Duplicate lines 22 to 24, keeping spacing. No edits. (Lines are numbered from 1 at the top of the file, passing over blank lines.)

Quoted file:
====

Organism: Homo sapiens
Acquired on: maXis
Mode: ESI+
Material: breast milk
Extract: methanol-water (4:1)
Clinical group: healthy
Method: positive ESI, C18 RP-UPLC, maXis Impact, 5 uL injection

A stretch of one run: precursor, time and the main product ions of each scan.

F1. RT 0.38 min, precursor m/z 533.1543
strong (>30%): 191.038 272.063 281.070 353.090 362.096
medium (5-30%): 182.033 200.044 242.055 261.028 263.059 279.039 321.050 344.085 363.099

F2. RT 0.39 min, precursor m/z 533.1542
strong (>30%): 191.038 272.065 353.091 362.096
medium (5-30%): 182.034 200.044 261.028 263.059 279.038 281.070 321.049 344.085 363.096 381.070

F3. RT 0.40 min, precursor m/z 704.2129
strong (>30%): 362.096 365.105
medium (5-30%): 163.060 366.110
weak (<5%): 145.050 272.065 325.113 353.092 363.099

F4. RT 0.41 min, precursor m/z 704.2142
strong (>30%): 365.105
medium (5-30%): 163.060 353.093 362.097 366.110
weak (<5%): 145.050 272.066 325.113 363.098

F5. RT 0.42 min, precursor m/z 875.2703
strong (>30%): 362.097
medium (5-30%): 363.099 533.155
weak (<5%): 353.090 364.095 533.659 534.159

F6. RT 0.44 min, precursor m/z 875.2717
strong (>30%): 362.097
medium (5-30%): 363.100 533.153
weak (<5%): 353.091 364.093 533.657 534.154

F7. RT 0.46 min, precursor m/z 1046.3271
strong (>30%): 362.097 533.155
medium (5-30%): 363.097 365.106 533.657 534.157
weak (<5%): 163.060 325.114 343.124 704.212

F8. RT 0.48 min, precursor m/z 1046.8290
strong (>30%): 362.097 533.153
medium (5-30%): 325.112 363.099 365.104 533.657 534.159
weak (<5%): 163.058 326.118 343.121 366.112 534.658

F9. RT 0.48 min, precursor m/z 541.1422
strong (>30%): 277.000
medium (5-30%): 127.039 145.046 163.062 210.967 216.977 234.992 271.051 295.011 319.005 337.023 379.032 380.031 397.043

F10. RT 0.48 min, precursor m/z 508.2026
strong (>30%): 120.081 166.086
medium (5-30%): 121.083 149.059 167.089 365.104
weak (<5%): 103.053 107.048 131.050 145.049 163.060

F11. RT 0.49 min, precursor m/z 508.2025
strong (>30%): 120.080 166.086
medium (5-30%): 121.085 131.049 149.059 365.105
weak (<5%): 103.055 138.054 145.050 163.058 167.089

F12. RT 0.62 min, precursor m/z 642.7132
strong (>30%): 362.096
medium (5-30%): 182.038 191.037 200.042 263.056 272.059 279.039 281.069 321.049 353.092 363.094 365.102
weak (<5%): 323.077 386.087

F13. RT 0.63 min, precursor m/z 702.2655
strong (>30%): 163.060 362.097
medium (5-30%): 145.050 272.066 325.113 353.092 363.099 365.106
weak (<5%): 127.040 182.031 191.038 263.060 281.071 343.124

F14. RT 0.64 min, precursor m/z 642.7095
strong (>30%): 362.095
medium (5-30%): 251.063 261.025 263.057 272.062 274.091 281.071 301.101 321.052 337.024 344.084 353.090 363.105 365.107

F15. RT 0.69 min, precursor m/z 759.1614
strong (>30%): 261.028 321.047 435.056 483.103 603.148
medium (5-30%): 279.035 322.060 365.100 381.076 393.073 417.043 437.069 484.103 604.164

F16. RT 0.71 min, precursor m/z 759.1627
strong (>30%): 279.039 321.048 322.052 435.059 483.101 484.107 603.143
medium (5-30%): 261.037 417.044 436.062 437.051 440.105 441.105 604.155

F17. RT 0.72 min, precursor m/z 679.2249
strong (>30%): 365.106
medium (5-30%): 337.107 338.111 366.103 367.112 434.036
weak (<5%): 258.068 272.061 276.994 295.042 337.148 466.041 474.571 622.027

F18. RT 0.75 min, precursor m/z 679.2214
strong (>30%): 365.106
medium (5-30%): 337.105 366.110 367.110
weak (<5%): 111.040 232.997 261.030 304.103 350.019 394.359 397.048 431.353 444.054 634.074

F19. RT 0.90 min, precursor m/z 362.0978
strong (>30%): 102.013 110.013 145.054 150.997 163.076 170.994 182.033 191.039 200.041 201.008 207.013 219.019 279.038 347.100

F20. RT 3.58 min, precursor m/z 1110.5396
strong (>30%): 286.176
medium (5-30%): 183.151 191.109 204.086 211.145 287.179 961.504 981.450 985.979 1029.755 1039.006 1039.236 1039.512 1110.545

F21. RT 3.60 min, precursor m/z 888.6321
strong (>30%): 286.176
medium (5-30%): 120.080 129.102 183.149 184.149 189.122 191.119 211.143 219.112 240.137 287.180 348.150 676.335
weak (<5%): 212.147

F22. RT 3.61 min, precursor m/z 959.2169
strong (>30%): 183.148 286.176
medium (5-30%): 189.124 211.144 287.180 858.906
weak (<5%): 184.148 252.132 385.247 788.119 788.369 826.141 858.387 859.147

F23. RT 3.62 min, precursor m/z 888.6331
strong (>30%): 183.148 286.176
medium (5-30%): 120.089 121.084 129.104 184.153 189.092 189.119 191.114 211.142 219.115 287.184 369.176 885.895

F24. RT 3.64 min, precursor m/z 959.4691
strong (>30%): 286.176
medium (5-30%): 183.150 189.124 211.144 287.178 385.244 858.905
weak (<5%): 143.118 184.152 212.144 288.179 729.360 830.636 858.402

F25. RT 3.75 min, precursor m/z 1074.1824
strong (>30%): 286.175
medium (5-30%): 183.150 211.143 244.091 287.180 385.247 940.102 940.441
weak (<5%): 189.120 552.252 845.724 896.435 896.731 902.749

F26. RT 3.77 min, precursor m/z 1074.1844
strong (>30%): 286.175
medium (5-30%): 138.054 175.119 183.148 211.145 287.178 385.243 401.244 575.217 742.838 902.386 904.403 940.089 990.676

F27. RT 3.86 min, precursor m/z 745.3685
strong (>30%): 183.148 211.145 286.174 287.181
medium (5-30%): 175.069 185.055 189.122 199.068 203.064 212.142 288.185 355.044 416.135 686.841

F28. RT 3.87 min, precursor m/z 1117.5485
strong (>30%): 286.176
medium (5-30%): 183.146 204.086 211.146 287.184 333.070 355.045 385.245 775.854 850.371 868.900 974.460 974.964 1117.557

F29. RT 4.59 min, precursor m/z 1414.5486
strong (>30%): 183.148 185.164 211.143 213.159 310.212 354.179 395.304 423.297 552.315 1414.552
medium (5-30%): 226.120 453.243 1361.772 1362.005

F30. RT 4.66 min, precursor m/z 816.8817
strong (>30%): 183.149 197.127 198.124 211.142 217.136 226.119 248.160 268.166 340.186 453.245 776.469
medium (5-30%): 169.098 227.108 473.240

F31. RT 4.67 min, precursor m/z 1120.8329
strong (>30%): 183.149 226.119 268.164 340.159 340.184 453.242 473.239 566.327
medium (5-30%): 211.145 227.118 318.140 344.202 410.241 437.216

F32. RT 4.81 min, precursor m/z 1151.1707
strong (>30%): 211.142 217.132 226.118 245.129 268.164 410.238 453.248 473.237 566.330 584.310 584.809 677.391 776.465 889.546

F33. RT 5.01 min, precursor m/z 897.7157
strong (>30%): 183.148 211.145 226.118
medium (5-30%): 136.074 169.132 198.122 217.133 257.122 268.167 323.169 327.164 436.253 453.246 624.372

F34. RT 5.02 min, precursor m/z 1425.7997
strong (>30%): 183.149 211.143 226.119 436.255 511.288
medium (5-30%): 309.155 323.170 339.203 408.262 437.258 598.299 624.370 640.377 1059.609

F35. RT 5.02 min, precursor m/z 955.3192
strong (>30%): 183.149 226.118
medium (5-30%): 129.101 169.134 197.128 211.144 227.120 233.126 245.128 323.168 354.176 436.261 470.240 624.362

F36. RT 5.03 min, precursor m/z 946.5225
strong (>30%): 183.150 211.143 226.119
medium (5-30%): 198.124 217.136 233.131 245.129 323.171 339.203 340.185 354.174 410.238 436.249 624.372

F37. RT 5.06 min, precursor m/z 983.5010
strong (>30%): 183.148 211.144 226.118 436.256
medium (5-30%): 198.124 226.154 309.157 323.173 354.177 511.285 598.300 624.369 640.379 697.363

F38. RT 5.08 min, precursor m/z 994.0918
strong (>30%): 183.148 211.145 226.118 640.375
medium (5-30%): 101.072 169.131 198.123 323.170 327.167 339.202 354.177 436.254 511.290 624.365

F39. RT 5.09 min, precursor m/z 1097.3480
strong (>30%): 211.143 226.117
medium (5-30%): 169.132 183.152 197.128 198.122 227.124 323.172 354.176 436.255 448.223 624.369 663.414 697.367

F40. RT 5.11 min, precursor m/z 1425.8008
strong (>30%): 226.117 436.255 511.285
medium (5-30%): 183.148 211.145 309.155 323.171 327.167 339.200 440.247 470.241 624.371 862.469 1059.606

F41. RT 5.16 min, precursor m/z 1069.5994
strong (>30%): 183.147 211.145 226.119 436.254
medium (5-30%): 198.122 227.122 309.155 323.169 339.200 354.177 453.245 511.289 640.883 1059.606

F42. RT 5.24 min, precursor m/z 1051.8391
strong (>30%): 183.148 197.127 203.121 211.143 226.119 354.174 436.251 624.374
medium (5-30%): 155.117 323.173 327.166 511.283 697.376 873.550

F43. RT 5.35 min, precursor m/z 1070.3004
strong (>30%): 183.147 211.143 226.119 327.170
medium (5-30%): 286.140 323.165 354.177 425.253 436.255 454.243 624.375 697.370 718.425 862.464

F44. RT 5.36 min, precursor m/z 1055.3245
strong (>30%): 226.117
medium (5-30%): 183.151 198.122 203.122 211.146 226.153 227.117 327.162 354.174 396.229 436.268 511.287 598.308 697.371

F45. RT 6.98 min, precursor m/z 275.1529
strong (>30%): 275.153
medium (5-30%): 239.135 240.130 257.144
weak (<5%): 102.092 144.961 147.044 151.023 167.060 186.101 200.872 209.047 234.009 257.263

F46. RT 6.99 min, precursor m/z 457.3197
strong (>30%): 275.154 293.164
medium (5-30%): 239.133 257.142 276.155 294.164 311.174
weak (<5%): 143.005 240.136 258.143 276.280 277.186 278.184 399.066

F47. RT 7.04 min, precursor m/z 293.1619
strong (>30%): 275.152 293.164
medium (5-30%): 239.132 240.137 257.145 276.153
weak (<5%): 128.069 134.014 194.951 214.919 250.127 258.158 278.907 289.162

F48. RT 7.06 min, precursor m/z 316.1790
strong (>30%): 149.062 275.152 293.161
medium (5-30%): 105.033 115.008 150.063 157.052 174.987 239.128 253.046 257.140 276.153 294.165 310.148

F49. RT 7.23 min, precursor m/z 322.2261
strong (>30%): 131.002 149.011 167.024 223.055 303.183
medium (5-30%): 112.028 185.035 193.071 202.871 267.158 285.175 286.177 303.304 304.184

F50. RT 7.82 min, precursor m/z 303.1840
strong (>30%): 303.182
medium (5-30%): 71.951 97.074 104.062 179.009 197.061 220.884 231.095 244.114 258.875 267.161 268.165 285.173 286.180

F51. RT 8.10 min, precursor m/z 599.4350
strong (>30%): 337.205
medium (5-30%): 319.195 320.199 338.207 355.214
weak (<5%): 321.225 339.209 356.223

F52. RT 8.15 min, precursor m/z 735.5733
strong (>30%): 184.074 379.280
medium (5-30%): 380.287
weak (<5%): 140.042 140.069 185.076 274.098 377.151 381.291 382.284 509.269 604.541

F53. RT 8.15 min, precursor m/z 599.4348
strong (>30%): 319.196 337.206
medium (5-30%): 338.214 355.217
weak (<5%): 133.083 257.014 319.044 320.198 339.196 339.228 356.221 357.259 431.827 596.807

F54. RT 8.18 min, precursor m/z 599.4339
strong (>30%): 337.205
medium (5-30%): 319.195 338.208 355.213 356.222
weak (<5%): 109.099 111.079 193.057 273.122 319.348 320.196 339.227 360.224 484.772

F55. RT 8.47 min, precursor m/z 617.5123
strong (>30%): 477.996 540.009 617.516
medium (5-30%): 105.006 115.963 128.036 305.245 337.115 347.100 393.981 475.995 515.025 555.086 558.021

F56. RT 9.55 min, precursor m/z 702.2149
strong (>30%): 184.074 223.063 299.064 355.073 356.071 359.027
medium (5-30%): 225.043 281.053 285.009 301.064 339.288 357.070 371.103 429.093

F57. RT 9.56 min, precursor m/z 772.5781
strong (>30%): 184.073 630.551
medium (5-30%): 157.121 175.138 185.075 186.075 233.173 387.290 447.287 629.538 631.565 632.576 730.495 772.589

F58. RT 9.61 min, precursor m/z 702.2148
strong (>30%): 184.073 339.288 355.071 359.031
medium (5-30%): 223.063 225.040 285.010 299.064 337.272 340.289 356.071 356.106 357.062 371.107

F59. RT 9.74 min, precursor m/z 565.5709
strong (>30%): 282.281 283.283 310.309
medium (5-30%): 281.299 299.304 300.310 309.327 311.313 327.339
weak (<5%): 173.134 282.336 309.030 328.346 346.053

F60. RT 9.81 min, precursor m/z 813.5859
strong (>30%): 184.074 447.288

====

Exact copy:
weak (<5%): 145.050 272.066 325.113 363.098

F5. RT 0.42 min, precursor m/z 875.2703
strong (>30%): 362.097